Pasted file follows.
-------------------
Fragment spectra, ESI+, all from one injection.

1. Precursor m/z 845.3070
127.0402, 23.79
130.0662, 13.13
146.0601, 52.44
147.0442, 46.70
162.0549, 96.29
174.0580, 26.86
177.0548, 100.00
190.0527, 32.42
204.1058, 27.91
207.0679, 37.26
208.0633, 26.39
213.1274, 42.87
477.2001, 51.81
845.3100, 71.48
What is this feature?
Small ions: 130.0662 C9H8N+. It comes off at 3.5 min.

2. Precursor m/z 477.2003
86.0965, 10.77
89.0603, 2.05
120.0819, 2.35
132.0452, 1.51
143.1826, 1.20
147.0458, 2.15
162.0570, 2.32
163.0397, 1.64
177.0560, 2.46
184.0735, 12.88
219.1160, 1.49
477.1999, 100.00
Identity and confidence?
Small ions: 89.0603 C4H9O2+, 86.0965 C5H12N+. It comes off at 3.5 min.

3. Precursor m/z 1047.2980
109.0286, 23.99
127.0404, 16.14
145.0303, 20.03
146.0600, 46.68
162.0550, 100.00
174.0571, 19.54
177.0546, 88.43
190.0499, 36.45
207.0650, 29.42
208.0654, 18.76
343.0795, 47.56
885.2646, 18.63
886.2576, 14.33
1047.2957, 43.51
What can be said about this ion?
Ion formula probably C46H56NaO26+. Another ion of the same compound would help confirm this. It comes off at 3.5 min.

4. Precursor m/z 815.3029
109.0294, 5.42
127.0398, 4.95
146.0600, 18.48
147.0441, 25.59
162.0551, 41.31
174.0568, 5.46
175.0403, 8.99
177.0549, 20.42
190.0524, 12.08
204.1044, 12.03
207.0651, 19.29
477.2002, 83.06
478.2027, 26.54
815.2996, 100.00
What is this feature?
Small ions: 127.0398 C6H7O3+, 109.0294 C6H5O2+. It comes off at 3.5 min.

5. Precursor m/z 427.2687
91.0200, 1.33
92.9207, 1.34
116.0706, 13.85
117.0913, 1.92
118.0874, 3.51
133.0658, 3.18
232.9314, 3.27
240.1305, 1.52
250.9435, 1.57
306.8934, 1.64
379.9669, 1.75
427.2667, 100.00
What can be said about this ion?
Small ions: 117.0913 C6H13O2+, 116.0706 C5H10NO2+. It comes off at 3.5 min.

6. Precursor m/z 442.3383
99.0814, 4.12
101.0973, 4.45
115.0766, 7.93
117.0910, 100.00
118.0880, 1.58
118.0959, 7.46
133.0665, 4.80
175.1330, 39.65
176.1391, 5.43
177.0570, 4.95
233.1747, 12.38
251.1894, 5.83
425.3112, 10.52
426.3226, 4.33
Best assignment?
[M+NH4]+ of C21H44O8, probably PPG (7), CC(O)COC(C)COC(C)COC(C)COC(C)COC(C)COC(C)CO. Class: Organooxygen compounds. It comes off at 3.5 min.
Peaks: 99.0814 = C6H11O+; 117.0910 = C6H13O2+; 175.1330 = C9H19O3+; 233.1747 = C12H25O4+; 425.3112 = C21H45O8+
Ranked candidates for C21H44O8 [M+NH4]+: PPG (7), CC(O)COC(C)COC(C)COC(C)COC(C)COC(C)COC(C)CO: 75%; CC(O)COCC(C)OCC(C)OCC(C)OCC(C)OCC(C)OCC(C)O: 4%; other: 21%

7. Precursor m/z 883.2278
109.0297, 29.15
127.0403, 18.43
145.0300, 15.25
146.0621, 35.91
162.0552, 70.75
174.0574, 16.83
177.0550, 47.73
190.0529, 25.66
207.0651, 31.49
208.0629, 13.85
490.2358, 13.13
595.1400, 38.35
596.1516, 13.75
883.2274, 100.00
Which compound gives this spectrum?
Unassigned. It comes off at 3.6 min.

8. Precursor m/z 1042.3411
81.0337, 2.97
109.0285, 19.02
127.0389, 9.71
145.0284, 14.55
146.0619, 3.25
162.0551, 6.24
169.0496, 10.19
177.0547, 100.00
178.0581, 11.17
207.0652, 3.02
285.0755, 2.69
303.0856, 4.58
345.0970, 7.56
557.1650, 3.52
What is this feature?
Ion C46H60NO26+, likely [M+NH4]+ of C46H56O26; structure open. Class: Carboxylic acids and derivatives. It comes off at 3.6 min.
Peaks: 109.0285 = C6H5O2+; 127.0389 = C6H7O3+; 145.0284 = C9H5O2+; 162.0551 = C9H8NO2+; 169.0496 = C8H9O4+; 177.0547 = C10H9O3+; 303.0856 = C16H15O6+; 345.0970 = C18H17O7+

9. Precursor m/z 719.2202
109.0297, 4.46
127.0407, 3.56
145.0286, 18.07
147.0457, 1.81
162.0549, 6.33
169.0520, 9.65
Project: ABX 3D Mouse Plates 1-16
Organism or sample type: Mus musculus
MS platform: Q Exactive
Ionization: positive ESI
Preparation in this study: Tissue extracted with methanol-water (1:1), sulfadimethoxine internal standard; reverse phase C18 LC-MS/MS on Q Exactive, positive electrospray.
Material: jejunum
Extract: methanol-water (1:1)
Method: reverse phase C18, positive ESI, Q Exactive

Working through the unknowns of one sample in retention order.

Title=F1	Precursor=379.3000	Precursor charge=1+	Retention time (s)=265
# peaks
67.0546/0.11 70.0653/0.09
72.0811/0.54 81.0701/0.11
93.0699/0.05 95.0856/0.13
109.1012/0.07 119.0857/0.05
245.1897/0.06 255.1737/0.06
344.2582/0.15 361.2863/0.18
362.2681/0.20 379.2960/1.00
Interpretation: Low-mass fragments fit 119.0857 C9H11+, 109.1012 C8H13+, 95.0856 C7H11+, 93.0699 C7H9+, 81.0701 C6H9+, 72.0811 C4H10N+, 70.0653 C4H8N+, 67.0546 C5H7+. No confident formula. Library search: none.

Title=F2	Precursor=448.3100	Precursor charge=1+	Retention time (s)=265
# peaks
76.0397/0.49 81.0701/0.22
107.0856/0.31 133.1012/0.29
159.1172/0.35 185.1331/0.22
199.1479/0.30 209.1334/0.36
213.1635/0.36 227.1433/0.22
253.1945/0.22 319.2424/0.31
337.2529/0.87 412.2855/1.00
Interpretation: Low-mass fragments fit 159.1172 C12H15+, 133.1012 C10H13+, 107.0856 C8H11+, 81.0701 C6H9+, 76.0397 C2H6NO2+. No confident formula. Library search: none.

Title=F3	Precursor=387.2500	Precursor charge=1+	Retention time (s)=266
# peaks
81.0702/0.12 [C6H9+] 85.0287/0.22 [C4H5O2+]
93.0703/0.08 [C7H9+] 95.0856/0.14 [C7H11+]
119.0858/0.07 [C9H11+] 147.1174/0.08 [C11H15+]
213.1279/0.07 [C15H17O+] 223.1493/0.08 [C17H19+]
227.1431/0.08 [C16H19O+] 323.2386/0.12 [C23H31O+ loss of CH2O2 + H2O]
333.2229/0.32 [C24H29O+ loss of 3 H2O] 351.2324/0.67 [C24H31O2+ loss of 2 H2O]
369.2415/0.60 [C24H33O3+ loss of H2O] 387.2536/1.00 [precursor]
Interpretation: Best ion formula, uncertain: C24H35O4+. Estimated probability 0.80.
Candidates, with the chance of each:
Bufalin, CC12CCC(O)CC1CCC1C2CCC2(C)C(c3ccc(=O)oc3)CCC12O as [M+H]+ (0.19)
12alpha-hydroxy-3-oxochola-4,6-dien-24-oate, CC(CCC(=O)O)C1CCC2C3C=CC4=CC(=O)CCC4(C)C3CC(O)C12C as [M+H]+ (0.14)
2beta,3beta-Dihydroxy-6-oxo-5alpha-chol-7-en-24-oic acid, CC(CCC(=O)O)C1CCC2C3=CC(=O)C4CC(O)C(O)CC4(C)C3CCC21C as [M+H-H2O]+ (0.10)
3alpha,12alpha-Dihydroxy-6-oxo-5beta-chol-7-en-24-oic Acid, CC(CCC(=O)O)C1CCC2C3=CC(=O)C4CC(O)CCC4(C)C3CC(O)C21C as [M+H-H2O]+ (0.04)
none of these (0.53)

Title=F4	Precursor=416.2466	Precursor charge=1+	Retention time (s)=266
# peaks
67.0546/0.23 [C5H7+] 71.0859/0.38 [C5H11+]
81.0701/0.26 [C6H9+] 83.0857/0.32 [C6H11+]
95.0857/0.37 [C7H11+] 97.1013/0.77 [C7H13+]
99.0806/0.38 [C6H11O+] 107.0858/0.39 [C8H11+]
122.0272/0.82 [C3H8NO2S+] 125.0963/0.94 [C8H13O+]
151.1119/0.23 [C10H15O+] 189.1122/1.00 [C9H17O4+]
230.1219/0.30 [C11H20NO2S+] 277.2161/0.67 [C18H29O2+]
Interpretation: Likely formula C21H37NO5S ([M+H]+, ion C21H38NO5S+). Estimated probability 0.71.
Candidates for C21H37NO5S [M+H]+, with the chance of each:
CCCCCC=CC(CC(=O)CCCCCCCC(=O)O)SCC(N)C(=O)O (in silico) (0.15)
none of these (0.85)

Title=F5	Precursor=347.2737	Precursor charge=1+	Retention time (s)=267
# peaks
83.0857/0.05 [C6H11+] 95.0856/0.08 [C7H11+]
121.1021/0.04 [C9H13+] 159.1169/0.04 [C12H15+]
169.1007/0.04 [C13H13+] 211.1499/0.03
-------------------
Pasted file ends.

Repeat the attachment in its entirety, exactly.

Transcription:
Fragment spectra, ESI+, all from one injection.

1. Precursor m/z 845.3070
127.0402, 23.79
130.0662, 13.13
146.0601, 52.44
147.0442, 46.70
162.0549, 96.29
174.0580, 26.86
177.0548, 100.00
190.0527, 32.42
204.1058, 27.91
207.0679, 37.26
208.0633, 26.39
213.1274, 42.87
477.2001, 51.81
845.3100, 71.48
What is this feature?
Small ions: 130.0662 C9H8N+. It comes off at 3.5 min.

2. Precursor m/z 477.2003
86.0965, 10.77
89.0603, 2.05
120.0819, 2.35
132.0452, 1.51
143.1826, 1.20
147.0458, 2.15
162.0570, 2.32
163.0397, 1.64
177.0560, 2.46
184.0735, 12.88
219.1160, 1.49
477.1999, 100.00
Identity and confidence?
Small ions: 89.0603 C4H9O2+, 86.0965 C5H12N+. It comes off at 3.5 min.

3. Precursor m/z 1047.2980
109.0286, 23.99
127.0404, 16.14
145.0303, 20.03
146.0600, 46.68
162.0550, 100.00
174.0571, 19.54
177.0546, 88.43
190.0499, 36.45
207.0650, 29.42
208.0654, 18.76
343.0795, 47.56
885.2646, 18.63
886.2576, 14.33
1047.2957, 43.51
What can be said about this ion?
Ion formula probably C46H56NaO26+. Another ion of the same compound would help confirm this. It comes off at 3.5 min.

4. Precursor m/z 815.3029
109.0294, 5.42
127.0398, 4.95
146.0600, 18.48
147.0441, 25.59
162.0551, 41.31
174.0568, 5.46
175.0403, 8.99
177.0549, 20.42
190.0524, 12.08
204.1044, 12.03
207.0651, 19.29
477.2002, 83.06
478.2027, 26.54
815.2996, 100.00
What is this feature?
Small ions: 127.0398 C6H7O3+, 109.0294 C6H5O2+. It comes off at 3.5 min.

5. Precursor m/z 427.2687
91.0200, 1.33
92.9207, 1.34
116.0706, 13.85
117.0913, 1.92
118.0874, 3.51
133.0658, 3.18
232.9314, 3.27
240.1305, 1.52
250.9435, 1.57
306.8934, 1.64
379.9669, 1.75
427.2667, 100.00
What can be said about this ion?
Small ions: 117.0913 C6H13O2+, 116.0706 C5H10NO2+. It comes off at 3.5 min.

6. Precursor m/z 442.3383
99.0814, 4.12
101.0973, 4.45
115.0766, 7.93
117.0910, 100.00
118.0880, 1.58
118.0959, 7.46
133.0665, 4.80
175.1330, 39.65
176.1391, 5.43
177.0570, 4.95
233.1747, 12.38
251.1894, 5.83
425.3112, 10.52
426.3226, 4.33
Best assignment?
[M+NH4]+ of C21H44O8, probably PPG (7), CC(O)COC(C)COC(C)COC(C)COC(C)COC(C)COC(C)CO. Class: Organooxygen compounds. It comes off at 3.5 min.
Peaks: 99.0814 = C6H11O+; 117.0910 = C6H13O2+; 175.1330 = C9H19O3+; 233.1747 = C12H25O4+; 425.3112 = C21H45O8+
Ranked candidates for C21H44O8 [M+NH4]+: PPG (7), CC(O)COC(C)COC(C)COC(C)COC(C)COC(C)COC(C)CO: 75%; CC(O)COCC(C)OCC(C)OCC(C)OCC(C)OCC(C)OCC(C)O: 4%; other: 21%

7. Precursor m/z 883.2278
109.0297, 29.15
127.0403, 18.43
145.0300, 15.25
146.0621, 35.91
162.0552, 70.75
174.0574, 16.83
177.0550, 47.73
190.0529, 25.66
207.0651, 31.49
208.0629, 13.85
490.2358, 13.13
595.1400, 38.35
596.1516, 13.75
883.2274, 100.00
Which compound gives this spectrum?
Unassigned. It comes off at 3.6 min.

8. Precursor m/z 1042.3411
81.0337, 2.97
109.0285, 19.02
127.0389, 9.71
145.0284, 14.55
146.0619, 3.25
162.0551, 6.24
169.0496, 10.19
177.0547, 100.00
178.0581, 11.17
207.0652, 3.02
285.0755, 2.69
303.0856, 4.58
345.0970, 7.56
557.1650, 3.52
What is this feature?
Ion C46H60NO26+, likely [M+NH4]+ of C46H56O26; structure open. Class: Carboxylic acids and derivatives. It comes off at 3.6 min.
Peaks: 109.0285 = C6H5O2+; 127.0389 = C6H7O3+; 145.0284 = C9H5O2+; 162.0551 = C9H8NO2+; 169.0496 = C8H9O4+; 177.0547 = C10H9O3+; 303.0856 = C16H15O6+; 345.0970 = C18H17O7+

9. Precursor m/z 719.2202
109.0297, 4.46
127.0407, 3.56
145.0286, 18.07
147.0457, 1.81
162.0549, 6.33
169.0520, 9.65
Project: ABX 3D Mouse Plates 1-16
Organism or sample type: Mus musculus
MS platform: Q Exactive
Ionization: positive ESI
Preparation in this study: Tissue extracted with methanol-water (1:1), sulfadimethoxine internal standard; reverse phase C18 LC-MS/MS on Q Exactive, positive electrospray.
Material: jejunum
Extract: methanol-water (1:1)
Method: reverse phase C18, positive ESI, Q Exactive

Working through the unknowns of one sample in retention order.

Title=F1	Precursor=379.3000	Precursor charge=1+	Retention time (s)=265
# peaks
67.0546/0.11 70.0653/0.09
72.0811/0.54 81.0701/0.11
93.0699/0.05 95.0856/0.13
109.1012/0.07 119.0857/0.05
245.1897/0.06 255.1737/0.06
344.2582/0.15 361.2863/0.18
362.2681/0.20 379.2960/1.00
Interpretation: Low-mass fragments fit 119.0857 C9H11+, 109.1012 C8H13+, 95.0856 C7H11+, 93.0699 C7H9+, 81.0701 C6H9+, 72.0811 C4H10N+, 70.0653 C4H8N+, 67.0546 C5H7+. No confident formula. Library search: none.

Title=F2	Precursor=448.3100	Precursor charge=1+	Retention time (s)=265
# peaks
76.0397/0.49 81.0701/0.22
107.0856/0.31 133.1012/0.29
159.1172/0.35 185.1331/0.22
199.1479/0.30 209.1334/0.36
213.1635/0.36 227.1433/0.22
253.1945/0.22 319.2424/0.31
337.2529/0.87 412.2855/1.00
Interpretation: Low-mass fragments fit 159.1172 C12H15+, 133.1012 C10H13+, 107.0856 C8H11+, 81.0701 C6H9+, 76.0397 C2H6NO2+. No confident formula. Library search: none.

Title=F3	Precursor=387.2500	Precursor charge=1+	Retention time (s)=266
# peaks
81.0702/0.12 [C6H9+] 85.0287/0.22 [C4H5O2+]
93.0703/0.08 [C7H9+] 95.0856/0.14 [C7H11+]
119.0858/0.07 [C9H11+] 147.1174/0.08 [C11H15+]
213.1279/0.07 [C15H17O+] 223.1493/0.08 [C17H19+]
227.1431/0.08 [C16H19O+] 323.2386/0.12 [C23H31O+ loss of CH2O2 + H2O]
333.2229/0.32 [C24H29O+ loss of 3 H2O] 351.2324/0.67 [C24H31O2+ loss of 2 H2O]
369.2415/0.60 [C24H33O3+ loss of H2O] 387.2536/1.00 [precursor]
Interpretation: Best ion formula, uncertain: C24H35O4+. Estimated probability 0.80.
Candidates, with the chance of each:
Bufalin, CC12CCC(O)CC1CCC1C2CCC2(C)C(c3ccc(=O)oc3)CCC12O as [M+H]+ (0.19)
12alpha-hydroxy-3-oxochola-4,6-dien-24-oate, CC(CCC(=O)O)C1CCC2C3C=CC4=CC(=O)CCC4(C)C3CC(O)C12C as [M+H]+ (0.14)
2beta,3beta-Dihydroxy-6-oxo-5alpha-chol-7-en-24-oic acid, CC(CCC(=O)O)C1CCC2C3=CC(=O)C4CC(O)C(O)CC4(C)C3CCC21C as [M+H-H2O]+ (0.10)
3alpha,12alpha-Dihydroxy-6-oxo-5beta-chol-7-en-24-oic Acid, CC(CCC(=O)O)C1CCC2C3=CC(=O)C4CC(O)CCC4(C)C3CC(O)C21C as [M+H-H2O]+ (0.04)
none of these (0.53)

Title=F4	Precursor=416.2466	Precursor charge=1+	Retention time (s)=266
# peaks
67.0546/0.23 [C5H7+] 71.0859/0.38 [C5H11+]
81.0701/0.26 [C6H9+] 83.0857/0.32 [C6H11+]
95.0857/0.37 [C7H11+] 97.1013/0.77 [C7H13+]
99.0806/0.38 [C6H11O+] 107.0858/0.39 [C8H11+]
122.0272/0.82 [C3H8NO2S+] 125.0963/0.94 [C8H13O+]
151.1119/0.23 [C10H15O+] 189.1122/1.00 [C9H17O4+]
230.1219/0.30 [C11H20NO2S+] 277.2161/0.67 [C18H29O2+]
Interpretation: Likely formula C21H37NO5S ([M+H]+, ion C21H38NO5S+). Estimated probability 0.71.
Candidates for C21H37NO5S [M+H]+, with the chance of each:
CCCCCC=CC(CC(=O)CCCCCCCC(=O)O)SCC(N)C(=O)O (in silico) (0.15)
none of these (0.85)

Title=F5	Precursor=347.2737	Precursor charge=1+	Retention time (s)=267
# peaks
83.0857/0.05 [C6H11+] 95.0856/0.08 [C7H11+]
121.1021/0.04 [C9H13+] 159.1169/0.04 [C12H15+]
169.1007/0.04 [C13H13+] 211.1499/0.03